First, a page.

Health Ministry Says Pigeons May Have Contaminated Strauss Food Factory

View of the Strauss Elit candy factory in Nazareth, Northern Israel. Photo by David Cohen/FLASH90

Flaws in the safety regimen at Strauss’s Elite factory may have been responsible for the cases of suspected salmonella infections which prompted a massive recall of the company’s chocolate and other products, according to a report from the Ministry of Health on Sunday.

The ministry which has shut down operations at the plant in Nof Hagalil for three months pending the results of its investigation, found that pigeons had entered the factory several months ago and could have been the source of the contamination.

Inspectors also ascertained that the factory’s quality control team had undergone changes in the past year and that the key role of food safety manager had temporarily gone vacant.

In addition, a complaint from a customer which pointed to possible salmonella in their Elite chocolate did not lead to the factory conducted tests, as it should have.

Strauss Group has been given 14 days to respond to the Ministry of Health’s report.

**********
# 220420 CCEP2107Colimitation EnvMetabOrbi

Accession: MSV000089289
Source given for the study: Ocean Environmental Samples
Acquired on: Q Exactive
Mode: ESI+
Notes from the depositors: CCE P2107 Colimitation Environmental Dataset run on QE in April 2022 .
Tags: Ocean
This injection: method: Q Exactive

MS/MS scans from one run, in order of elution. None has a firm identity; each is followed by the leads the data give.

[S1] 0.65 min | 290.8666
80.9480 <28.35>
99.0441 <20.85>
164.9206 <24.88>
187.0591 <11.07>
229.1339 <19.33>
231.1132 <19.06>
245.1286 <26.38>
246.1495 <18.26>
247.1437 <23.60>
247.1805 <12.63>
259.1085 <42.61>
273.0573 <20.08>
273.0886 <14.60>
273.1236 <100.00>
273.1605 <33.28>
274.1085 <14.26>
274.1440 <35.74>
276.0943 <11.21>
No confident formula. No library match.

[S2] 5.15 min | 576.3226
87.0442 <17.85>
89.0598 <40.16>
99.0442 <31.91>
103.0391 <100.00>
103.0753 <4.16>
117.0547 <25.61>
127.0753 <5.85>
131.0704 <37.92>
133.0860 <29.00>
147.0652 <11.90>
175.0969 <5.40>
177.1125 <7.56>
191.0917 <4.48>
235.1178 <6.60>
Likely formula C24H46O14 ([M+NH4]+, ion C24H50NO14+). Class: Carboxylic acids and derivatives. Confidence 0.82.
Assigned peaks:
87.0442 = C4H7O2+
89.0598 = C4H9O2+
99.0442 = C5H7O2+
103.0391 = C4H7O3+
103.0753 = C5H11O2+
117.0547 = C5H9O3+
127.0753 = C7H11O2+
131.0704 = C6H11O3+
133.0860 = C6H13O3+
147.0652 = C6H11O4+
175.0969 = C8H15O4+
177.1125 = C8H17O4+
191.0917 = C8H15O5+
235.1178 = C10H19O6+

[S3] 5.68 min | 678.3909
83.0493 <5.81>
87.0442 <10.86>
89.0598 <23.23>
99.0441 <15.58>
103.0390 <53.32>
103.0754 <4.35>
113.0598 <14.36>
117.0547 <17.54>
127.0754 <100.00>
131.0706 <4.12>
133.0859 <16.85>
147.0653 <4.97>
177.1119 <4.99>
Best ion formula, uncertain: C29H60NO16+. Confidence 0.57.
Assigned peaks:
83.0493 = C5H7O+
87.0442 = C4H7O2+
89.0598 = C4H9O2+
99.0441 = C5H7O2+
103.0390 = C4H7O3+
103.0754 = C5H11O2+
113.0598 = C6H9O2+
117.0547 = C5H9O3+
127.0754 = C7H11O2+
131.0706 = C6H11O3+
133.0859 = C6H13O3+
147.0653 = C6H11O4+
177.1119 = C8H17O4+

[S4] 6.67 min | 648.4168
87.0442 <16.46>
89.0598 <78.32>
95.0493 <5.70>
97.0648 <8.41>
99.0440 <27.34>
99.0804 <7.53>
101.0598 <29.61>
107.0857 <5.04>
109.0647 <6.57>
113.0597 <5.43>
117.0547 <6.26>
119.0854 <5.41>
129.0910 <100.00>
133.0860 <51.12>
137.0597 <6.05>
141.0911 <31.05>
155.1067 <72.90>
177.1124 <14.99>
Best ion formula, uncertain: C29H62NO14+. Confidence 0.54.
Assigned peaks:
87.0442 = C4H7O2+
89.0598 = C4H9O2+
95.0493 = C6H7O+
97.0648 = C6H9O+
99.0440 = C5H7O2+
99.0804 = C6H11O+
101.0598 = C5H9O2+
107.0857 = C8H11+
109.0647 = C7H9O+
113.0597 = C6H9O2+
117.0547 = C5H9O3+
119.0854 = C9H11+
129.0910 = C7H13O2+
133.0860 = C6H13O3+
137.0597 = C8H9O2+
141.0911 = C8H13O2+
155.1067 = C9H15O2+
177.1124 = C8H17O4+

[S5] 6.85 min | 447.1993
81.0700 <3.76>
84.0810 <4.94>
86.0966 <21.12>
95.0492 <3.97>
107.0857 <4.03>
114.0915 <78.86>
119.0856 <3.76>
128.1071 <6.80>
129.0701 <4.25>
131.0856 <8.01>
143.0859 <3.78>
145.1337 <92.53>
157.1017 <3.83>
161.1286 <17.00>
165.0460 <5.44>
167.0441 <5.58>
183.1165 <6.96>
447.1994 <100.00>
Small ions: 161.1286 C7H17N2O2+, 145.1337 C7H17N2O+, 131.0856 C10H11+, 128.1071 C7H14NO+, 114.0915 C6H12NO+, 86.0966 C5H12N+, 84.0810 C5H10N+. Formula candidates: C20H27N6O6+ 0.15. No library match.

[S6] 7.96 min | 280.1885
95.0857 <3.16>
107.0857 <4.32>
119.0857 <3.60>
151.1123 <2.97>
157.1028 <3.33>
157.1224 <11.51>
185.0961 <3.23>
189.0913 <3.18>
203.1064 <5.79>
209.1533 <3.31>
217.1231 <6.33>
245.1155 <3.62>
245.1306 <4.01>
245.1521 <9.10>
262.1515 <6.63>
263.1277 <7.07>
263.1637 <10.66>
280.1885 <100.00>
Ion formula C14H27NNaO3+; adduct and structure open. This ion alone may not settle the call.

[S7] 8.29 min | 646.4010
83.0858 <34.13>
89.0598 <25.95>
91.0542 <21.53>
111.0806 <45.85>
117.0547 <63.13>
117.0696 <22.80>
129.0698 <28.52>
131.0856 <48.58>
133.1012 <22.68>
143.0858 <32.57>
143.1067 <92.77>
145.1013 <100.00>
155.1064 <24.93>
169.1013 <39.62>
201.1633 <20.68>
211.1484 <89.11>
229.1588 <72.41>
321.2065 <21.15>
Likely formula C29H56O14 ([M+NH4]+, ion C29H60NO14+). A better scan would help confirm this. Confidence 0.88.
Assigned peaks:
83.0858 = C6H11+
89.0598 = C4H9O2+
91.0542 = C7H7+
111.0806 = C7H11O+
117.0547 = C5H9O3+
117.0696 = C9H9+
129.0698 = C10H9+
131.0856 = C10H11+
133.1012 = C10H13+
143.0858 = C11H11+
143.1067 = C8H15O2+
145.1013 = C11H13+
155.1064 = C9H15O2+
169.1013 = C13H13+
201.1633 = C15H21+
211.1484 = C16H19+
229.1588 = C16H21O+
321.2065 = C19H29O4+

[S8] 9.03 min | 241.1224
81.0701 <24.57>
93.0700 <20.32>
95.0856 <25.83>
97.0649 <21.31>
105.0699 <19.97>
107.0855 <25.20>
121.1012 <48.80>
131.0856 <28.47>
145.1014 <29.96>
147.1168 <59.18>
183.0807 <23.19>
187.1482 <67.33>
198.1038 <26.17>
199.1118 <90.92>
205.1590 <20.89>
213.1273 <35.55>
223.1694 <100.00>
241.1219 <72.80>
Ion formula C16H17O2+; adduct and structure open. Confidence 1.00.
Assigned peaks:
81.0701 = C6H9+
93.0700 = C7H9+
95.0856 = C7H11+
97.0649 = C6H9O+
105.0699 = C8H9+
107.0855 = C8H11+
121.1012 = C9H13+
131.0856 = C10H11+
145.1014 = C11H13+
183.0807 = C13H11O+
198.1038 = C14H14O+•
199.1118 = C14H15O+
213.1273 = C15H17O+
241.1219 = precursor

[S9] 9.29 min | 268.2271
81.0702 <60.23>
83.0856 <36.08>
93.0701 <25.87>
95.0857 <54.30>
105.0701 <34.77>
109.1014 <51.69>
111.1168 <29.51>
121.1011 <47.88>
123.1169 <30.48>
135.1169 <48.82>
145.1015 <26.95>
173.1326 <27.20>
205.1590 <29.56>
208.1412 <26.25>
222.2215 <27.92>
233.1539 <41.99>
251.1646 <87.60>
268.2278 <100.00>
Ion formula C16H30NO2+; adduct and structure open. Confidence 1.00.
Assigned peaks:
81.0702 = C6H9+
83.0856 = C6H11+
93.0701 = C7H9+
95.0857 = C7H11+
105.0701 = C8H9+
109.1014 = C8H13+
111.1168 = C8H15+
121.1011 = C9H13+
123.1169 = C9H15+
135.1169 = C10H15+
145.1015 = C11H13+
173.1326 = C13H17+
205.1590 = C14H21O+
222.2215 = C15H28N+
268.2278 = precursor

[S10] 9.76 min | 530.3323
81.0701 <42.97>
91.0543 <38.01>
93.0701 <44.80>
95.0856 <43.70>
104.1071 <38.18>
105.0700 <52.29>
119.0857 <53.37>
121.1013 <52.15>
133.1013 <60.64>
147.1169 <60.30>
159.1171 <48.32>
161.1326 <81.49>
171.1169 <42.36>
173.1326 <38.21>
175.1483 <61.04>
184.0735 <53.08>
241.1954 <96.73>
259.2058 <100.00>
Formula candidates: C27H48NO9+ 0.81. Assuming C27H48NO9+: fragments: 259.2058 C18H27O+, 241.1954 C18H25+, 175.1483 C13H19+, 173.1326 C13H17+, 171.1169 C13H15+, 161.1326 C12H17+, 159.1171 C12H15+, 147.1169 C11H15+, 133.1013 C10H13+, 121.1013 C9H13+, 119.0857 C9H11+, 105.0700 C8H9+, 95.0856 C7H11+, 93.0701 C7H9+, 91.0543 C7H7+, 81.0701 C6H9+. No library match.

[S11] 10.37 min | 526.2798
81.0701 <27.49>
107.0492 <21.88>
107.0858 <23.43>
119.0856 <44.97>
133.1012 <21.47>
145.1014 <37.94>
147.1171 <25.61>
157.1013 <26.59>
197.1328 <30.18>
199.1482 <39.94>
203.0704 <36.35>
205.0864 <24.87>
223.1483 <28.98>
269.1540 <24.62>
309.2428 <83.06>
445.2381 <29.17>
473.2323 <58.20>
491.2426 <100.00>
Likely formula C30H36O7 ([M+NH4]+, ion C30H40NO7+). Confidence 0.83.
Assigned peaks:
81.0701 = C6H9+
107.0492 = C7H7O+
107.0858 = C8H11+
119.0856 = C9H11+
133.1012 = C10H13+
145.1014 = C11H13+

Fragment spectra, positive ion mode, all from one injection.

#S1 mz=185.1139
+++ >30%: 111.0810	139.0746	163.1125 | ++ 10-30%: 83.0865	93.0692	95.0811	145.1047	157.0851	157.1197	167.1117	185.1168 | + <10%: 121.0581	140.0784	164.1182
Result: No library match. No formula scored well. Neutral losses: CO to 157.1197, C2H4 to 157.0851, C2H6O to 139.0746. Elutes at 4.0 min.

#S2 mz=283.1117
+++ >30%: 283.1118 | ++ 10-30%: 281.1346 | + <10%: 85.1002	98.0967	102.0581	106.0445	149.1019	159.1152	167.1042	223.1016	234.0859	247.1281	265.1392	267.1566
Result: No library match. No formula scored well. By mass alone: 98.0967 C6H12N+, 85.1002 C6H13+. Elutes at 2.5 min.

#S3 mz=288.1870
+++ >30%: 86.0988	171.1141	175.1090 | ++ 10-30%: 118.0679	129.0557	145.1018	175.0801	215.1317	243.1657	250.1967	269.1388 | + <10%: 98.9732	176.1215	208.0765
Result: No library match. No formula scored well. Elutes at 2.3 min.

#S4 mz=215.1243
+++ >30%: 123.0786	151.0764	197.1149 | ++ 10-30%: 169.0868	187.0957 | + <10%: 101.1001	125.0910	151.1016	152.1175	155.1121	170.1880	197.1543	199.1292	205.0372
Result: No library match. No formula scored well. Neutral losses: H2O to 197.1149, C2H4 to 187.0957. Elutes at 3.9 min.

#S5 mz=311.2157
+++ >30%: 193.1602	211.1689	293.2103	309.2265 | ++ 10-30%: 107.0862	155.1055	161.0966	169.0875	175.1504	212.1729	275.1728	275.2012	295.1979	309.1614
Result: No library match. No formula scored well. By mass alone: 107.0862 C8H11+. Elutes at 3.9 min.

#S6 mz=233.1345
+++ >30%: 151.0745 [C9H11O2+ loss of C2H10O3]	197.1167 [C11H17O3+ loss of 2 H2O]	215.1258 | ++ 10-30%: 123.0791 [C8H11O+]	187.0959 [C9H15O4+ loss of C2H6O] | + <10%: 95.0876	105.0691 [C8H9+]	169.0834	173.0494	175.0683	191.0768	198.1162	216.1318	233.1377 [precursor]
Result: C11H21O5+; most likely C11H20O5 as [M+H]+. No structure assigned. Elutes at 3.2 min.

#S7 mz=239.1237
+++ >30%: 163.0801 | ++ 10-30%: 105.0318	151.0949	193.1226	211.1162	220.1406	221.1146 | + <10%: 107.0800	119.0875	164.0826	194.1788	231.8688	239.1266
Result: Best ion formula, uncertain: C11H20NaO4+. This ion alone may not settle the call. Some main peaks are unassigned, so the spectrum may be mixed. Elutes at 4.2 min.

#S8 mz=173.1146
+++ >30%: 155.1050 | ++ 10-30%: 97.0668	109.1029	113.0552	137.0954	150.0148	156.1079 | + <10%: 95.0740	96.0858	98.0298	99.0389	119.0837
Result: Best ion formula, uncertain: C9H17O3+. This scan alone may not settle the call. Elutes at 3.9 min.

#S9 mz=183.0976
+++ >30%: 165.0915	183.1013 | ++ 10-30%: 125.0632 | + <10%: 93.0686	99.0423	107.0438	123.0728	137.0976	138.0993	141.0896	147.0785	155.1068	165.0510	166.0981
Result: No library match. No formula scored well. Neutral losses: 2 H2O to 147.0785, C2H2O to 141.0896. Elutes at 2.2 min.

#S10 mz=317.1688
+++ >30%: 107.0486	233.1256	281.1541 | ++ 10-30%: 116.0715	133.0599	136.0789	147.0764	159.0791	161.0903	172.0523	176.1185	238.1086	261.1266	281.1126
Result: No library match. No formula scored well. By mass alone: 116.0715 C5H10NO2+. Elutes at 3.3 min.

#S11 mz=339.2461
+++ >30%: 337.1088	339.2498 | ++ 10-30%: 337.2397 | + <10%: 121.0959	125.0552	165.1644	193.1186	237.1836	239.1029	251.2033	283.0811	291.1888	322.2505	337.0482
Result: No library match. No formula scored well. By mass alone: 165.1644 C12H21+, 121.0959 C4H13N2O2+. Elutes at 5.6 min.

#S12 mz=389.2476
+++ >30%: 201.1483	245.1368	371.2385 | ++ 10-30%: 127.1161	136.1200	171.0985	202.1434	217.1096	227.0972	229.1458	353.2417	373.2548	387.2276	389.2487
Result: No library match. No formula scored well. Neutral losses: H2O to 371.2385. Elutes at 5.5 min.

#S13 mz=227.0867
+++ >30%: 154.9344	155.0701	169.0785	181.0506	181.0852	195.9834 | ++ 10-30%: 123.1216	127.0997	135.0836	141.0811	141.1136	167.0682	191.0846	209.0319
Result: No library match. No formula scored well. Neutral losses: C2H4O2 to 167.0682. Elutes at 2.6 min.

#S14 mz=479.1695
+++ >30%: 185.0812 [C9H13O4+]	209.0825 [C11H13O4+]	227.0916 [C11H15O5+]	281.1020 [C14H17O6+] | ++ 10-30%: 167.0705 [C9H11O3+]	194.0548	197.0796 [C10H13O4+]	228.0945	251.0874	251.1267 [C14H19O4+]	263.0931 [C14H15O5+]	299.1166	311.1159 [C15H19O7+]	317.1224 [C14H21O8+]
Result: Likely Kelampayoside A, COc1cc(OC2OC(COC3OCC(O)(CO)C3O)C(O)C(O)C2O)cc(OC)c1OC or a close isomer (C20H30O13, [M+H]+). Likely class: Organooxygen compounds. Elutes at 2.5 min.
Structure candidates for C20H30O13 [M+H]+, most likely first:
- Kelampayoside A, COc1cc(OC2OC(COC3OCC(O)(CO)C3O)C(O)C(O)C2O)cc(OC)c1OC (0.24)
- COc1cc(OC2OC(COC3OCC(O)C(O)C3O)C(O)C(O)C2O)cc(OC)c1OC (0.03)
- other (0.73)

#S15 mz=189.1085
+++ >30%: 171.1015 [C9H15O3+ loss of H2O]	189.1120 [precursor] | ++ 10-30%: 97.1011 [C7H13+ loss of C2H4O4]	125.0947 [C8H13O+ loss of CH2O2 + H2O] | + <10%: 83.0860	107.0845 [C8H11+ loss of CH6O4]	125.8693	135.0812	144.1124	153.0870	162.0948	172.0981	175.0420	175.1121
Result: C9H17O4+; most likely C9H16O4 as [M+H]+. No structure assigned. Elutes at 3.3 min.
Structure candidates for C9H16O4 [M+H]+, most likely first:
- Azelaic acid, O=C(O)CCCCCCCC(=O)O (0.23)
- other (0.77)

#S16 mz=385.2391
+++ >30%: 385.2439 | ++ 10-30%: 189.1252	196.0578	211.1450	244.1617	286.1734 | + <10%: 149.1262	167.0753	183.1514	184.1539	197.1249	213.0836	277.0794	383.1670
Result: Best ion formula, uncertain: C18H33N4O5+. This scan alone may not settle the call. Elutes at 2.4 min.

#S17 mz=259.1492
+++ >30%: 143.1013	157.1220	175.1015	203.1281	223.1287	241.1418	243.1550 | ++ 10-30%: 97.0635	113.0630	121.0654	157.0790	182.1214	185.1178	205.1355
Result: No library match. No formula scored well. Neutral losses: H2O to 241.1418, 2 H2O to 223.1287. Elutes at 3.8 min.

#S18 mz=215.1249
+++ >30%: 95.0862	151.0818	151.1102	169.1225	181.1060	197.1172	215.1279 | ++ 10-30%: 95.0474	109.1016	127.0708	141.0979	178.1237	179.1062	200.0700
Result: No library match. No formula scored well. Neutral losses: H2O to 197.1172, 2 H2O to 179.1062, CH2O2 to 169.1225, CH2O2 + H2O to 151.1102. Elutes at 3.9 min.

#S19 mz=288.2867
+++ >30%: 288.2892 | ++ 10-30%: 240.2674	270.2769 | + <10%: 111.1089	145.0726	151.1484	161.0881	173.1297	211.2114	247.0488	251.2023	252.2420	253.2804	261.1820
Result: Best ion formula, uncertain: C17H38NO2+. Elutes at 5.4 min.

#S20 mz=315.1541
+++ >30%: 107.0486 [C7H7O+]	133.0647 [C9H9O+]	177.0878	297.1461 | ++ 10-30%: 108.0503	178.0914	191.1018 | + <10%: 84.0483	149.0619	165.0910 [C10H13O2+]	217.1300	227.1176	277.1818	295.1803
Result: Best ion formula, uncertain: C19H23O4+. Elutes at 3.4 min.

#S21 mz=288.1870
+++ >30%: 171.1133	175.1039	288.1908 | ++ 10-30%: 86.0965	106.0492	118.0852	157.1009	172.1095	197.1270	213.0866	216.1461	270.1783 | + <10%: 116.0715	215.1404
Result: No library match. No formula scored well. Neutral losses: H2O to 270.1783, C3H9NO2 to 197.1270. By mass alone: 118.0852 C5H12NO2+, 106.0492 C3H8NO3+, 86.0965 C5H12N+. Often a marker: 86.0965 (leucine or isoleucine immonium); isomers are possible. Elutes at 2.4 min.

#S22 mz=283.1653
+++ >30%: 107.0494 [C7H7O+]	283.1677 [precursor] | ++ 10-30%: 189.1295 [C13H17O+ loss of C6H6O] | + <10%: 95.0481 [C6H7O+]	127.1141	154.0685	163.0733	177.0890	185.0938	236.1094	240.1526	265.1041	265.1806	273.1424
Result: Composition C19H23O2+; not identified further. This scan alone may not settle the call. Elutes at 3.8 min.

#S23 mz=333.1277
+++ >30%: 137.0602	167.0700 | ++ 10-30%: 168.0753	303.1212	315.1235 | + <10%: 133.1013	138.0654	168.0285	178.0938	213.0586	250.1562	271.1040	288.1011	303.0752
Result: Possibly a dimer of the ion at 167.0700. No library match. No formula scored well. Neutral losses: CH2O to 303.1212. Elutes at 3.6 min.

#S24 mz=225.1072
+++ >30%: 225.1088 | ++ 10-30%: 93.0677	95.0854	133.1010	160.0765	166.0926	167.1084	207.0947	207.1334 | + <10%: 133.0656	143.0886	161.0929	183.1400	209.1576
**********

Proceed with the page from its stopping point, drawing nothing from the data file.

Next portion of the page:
Meanwhile, 21 cases of suspected salmonella infections from Strauss products have been reported. Samples taken from 16 of the patients are being analyzed and results are expected within a few days. Six of the suspected salmonella patients required hospitalization.

However, as Globes noted, it may be difficult to prove a causative link between the salmonella found in the Strauss production line and the cases reported, as there are anyway cases of the illness in Israel.

Salmonella contamination turned up in 30 samples out of 300 taken in the factory.

The recall, likely the biggest in Israeli history, covered a long list of items including: Elite chocolate, Elite cakes, Elite waffles, Energy snack bars, Energy chocolate covered rice crackers, chewing gum and soft sweets, with all expiry dates.

Strauss Group’s share price has fallen 8% since the revelations began last week and is down 18% since the start of February. The share price recovered somewhat, rising 1.68% Sunday, giving a market cap of NIS 10.5 billion.

In a statement last Thursday, Strauss chairperson Ofra Strauss apologized for “the distress” the company had caused.

“[I’m] here to say on behalf of the company as clearly as possible: I apologize that we disappointed you. I’m sorry for all the distress you’re going through because of us,” Strauss said during a press conference along with other company officials.

“We’ve never dealt with an event like this and it’s the biggest recall in Strauss history,” she added. “We will only open the factory when we are sure that everything is safe. I am the chairperson of the company and have been part of all the decisions over the past week. We have all been working hard throughout this week.”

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